Of the 60,000 patients receiving heart transplants between 1982 and 2001, approximately 12,000 are currently alive. The high incidence of hyperlipidemia and coronary disease (also known as accelerated graft atherosclerosis, or AGA) in these patients warrants early prophylaxis soon after transplantation with 3-hydroxy-3-methylglutaryl (HMG) Co-A reductase inhibitors (statins). Immunosuppressive agents such as prednisone, cyclosporine, mycophenylate mofetil, and sirolimus are associated with hyperlipidemia. Statins, in addition to lowering cholesterol levels, also benefit cardiac transplant recipients via effects on the immune system and endothelial function. Recent data have demonstrated that statins decrease AGA and mortality rates. Furthermore, greater benefits are seen when statins are started early. The 2 statins shown to decrease mortality in patients after cardiac transplantation are pravastatin and simvastatin, which differ in their metabolism (pravastatin is the only statin with non-cytochrome metabolism) and lipophilicity (pravastatin is less lipophilic). Although the benefit of simvastatin has been shown to extend to 8 years after transplantation, increased adverse effects in other studies with higher doses of simvastatin have resulted in new prescribing recommendations, which state that the dose of simvastatin should probably not exceed 10 mg with cyclosporine or gemfibrozil and 20 mg with amiodarone or verapamil. The evidence for potential benefits, interactions, and adverse effects of other potential lipid-lowering drugs for this patient population, such as fibrates, niacin, fish oil, cholestyramine, and ezetimibe, are also discussed. A summary algorithm is proposed, including approaches to patients with statin-associated musculoskeletal symptoms and patients with inadequate results after initial statin therapy.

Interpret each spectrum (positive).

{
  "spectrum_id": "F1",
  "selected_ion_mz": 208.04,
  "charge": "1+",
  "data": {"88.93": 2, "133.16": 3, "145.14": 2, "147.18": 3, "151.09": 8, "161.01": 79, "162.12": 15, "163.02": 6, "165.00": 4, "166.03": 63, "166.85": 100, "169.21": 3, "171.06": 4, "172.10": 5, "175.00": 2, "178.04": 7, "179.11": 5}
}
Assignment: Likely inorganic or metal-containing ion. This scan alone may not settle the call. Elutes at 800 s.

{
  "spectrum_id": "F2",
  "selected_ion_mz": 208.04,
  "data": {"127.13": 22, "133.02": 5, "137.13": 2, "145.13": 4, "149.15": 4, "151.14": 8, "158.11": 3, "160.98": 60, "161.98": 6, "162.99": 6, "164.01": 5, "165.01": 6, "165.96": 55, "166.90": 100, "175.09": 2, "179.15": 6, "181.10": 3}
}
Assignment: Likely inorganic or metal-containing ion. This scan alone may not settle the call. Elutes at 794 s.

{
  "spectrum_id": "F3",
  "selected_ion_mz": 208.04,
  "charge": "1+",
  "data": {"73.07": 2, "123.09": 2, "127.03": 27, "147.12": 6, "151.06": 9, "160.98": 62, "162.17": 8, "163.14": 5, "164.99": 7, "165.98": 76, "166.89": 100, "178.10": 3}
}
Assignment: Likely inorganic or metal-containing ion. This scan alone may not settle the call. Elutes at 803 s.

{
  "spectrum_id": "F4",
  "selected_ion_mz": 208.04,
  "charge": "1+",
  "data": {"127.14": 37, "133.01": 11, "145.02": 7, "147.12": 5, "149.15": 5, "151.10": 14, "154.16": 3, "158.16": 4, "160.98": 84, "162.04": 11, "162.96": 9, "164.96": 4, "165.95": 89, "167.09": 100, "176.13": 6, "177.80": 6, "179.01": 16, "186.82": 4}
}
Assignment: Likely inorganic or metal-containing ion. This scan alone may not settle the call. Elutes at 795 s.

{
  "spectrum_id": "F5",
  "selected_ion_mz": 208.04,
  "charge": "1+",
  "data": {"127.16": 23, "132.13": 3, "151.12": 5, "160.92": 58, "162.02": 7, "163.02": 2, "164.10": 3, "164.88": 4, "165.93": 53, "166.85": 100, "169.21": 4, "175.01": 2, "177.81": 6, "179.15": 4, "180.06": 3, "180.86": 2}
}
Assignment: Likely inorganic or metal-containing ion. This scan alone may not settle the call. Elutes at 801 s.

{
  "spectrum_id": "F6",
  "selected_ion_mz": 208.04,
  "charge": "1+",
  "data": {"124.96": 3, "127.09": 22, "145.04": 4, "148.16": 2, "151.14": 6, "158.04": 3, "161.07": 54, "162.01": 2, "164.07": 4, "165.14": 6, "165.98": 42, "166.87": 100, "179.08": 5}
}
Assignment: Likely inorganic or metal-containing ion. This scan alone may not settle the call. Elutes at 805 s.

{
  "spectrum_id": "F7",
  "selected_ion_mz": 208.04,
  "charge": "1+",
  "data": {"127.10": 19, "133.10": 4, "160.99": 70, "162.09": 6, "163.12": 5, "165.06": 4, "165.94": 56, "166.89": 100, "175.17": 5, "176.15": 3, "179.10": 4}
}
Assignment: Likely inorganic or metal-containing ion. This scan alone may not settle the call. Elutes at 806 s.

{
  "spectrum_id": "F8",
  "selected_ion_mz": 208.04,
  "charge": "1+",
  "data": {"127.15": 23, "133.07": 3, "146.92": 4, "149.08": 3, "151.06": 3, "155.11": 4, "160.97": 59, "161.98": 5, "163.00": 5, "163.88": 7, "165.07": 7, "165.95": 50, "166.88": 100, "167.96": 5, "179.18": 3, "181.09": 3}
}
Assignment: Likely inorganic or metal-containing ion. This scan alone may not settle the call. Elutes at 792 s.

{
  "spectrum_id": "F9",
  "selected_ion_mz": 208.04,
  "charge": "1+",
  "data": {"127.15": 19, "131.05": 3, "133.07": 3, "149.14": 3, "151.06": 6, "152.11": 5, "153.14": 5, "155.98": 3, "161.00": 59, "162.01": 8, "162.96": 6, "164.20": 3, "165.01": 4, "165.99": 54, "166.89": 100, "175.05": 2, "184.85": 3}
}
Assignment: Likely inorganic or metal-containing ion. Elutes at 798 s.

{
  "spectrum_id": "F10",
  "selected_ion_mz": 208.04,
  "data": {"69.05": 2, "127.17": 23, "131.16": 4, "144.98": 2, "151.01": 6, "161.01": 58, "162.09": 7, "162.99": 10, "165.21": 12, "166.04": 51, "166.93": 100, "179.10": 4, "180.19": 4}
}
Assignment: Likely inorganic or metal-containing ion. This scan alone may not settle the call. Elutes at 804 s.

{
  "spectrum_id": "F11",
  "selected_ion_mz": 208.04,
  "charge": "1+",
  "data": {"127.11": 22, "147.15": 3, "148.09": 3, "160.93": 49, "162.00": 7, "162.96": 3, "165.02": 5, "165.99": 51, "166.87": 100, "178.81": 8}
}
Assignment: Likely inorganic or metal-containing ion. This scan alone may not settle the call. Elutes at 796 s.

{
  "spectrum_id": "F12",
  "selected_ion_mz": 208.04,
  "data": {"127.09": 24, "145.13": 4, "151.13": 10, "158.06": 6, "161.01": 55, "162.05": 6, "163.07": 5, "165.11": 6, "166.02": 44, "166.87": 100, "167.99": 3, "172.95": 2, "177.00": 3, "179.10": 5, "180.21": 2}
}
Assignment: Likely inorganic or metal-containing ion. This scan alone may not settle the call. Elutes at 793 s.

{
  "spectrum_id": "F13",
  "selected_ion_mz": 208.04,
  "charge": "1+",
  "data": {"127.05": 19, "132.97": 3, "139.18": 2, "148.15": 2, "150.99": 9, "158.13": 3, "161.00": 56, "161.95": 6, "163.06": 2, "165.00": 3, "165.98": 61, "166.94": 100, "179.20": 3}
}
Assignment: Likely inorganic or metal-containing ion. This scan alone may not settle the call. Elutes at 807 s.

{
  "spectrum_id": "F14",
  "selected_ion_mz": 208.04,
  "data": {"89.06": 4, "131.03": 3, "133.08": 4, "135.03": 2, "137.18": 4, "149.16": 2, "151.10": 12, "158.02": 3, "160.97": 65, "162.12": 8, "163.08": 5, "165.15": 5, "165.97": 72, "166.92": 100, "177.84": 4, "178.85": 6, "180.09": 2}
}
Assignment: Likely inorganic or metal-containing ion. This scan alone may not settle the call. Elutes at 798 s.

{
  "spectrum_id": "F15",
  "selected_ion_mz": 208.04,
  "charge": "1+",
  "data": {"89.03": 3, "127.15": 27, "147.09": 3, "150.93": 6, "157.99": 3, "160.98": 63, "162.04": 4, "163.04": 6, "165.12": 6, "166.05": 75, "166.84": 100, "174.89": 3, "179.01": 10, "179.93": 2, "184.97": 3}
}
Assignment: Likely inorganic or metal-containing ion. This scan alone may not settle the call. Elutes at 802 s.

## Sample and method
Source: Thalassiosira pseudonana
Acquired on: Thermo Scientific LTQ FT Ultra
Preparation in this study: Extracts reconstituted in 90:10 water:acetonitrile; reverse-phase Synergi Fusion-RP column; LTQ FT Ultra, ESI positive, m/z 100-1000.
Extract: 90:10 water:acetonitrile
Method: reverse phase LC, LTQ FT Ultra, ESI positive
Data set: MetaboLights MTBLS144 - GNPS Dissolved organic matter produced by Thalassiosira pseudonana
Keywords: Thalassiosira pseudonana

ASJC Scopus subject areas
- Cardiology and Cardiovascular Medicine